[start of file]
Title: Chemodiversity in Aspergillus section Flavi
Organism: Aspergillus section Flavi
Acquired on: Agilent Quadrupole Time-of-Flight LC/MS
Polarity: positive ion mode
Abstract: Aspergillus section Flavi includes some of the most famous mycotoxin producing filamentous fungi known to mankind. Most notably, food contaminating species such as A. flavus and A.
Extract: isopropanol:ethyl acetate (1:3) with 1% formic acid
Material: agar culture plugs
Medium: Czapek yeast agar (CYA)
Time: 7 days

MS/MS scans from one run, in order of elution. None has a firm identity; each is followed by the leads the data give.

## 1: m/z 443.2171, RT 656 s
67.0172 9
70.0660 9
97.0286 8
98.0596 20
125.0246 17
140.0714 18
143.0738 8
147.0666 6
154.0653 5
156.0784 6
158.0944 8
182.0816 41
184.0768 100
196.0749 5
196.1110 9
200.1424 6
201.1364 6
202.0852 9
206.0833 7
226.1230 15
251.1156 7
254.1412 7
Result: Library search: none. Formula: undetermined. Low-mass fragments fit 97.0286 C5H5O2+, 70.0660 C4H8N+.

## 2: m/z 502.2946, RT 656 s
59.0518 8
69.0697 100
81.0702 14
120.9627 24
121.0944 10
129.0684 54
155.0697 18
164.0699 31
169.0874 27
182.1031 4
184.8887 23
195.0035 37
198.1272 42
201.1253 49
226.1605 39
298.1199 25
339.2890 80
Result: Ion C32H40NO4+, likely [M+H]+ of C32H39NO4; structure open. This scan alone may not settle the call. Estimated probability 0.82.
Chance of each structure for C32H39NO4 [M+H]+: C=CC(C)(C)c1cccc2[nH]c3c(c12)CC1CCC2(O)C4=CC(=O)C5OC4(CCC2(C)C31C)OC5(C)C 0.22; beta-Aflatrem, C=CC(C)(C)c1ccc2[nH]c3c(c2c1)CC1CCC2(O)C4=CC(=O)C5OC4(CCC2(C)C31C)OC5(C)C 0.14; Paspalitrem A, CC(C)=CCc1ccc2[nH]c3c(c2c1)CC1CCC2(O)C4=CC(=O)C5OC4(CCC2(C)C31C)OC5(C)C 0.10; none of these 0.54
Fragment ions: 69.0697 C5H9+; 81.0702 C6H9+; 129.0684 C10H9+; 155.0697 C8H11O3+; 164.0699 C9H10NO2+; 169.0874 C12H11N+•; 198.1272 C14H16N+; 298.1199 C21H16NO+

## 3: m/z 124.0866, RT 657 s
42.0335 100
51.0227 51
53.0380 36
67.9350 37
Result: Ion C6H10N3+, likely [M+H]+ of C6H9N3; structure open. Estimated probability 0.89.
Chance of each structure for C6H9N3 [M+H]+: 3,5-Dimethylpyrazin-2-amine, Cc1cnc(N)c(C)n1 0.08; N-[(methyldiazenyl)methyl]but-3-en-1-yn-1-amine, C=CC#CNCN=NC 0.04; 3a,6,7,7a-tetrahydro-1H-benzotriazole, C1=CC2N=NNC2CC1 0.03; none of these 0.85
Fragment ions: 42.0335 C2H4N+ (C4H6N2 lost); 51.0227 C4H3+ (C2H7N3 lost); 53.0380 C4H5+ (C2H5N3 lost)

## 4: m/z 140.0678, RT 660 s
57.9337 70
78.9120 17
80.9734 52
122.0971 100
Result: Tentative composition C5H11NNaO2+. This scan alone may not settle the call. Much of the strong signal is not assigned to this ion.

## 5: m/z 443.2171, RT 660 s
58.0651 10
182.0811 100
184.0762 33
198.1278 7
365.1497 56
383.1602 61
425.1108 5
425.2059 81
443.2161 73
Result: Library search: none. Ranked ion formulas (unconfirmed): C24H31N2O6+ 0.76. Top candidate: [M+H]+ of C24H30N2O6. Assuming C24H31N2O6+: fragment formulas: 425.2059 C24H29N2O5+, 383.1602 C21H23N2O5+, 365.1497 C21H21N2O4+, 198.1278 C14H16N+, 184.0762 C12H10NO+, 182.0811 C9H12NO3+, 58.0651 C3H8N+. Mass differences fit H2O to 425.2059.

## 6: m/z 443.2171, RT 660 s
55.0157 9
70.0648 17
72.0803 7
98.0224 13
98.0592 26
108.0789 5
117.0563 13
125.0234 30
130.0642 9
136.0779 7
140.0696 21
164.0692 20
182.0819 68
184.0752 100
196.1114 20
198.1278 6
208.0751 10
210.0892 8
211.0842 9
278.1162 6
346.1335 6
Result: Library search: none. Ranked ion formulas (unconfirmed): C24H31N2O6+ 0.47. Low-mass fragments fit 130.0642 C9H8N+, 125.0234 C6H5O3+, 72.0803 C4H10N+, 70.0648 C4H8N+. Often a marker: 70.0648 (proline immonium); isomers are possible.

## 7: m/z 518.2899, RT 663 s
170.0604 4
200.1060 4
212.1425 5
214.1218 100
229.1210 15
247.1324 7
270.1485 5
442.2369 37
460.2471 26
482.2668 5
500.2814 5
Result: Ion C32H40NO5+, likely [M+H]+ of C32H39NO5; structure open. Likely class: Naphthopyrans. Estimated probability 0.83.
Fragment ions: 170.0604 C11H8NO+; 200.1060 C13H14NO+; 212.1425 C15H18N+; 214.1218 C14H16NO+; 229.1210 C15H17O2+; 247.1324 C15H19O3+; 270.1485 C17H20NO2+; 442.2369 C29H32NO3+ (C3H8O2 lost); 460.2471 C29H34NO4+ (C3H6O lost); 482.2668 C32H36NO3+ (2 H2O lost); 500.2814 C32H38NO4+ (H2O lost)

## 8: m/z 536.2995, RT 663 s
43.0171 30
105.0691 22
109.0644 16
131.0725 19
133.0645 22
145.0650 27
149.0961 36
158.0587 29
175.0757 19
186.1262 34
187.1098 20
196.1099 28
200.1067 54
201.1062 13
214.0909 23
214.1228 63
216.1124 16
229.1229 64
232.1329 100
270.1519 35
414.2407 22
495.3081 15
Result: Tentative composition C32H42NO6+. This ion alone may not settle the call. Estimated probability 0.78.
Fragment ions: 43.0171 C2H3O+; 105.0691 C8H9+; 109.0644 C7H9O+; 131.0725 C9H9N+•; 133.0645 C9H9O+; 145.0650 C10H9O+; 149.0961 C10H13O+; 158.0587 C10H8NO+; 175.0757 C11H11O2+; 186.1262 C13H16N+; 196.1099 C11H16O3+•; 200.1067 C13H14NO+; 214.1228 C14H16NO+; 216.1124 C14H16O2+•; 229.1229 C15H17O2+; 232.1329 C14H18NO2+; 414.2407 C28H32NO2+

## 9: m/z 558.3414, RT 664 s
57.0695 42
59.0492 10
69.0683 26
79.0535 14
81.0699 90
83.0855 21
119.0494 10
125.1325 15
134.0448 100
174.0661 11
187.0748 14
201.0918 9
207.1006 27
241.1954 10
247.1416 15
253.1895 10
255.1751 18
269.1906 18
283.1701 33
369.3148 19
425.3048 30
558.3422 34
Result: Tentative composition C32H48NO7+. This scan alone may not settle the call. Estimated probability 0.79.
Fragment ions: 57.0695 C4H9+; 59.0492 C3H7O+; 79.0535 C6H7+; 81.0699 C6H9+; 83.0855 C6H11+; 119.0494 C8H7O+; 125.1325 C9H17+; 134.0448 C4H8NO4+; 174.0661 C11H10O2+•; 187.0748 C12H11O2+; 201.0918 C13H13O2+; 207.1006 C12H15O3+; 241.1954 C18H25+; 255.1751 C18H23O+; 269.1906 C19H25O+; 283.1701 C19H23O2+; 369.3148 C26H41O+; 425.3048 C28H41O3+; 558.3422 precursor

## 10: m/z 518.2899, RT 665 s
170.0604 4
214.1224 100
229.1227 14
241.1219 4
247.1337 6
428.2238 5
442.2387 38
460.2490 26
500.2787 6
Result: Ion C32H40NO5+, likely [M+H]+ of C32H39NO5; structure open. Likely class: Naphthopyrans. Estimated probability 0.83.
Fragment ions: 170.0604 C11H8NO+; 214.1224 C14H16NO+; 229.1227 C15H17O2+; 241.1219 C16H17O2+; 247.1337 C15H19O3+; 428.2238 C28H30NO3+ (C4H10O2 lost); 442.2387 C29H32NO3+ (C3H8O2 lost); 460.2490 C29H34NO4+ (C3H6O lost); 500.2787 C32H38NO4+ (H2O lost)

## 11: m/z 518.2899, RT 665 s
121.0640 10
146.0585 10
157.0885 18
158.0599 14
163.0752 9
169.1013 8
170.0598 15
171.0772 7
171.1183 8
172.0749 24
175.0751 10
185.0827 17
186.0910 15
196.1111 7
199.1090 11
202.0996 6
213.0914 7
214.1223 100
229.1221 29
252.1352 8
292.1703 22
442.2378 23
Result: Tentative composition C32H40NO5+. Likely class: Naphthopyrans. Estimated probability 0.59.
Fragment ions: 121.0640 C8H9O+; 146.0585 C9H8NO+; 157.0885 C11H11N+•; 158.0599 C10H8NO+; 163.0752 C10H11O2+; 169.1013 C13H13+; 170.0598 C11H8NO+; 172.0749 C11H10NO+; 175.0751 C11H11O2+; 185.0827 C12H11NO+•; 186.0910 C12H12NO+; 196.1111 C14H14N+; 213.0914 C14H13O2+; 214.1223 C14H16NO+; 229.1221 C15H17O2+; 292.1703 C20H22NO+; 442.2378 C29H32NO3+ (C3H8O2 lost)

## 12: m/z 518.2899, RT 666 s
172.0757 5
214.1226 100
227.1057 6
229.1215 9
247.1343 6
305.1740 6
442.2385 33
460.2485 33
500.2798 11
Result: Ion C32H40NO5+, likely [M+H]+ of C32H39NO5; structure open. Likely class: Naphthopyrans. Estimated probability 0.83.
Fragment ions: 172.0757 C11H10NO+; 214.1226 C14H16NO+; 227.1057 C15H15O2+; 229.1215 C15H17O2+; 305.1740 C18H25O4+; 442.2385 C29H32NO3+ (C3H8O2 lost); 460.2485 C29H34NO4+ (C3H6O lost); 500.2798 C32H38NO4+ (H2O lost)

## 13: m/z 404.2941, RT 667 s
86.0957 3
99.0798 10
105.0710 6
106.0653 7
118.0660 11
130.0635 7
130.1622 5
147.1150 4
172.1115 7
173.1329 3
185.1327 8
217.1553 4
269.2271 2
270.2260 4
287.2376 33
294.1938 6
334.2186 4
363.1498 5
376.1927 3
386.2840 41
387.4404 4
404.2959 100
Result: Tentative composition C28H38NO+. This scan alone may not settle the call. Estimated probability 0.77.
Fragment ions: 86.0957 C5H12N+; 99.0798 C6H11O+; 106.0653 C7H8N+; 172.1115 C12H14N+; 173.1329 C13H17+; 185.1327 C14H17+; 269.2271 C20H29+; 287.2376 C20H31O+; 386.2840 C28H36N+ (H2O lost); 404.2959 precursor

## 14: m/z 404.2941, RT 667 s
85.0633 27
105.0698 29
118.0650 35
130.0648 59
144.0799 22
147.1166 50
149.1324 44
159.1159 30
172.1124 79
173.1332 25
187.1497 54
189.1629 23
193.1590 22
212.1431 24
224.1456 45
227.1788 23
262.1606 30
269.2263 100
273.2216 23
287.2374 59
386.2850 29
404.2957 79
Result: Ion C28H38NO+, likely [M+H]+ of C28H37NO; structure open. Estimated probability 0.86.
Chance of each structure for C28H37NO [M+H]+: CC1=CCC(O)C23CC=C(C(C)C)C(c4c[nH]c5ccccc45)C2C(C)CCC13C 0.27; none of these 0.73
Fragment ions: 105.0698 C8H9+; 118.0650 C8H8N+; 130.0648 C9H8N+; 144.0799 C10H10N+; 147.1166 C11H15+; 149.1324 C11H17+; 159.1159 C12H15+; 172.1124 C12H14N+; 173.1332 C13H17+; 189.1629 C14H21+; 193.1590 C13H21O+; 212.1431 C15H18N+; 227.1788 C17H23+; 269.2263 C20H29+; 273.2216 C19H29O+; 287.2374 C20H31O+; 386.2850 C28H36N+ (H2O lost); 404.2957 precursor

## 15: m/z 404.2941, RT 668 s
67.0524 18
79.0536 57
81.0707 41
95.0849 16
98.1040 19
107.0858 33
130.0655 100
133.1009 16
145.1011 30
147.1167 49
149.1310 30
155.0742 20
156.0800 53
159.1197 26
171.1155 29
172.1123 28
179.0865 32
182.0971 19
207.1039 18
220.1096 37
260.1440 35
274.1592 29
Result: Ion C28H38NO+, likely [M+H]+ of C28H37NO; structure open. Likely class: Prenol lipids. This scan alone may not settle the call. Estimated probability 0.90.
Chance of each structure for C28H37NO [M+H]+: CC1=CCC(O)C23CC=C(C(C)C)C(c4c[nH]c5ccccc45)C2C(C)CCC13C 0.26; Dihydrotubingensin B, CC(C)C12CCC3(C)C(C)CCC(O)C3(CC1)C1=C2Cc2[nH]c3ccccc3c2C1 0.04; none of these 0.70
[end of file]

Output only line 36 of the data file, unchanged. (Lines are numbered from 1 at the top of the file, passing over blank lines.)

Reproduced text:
59.0518 8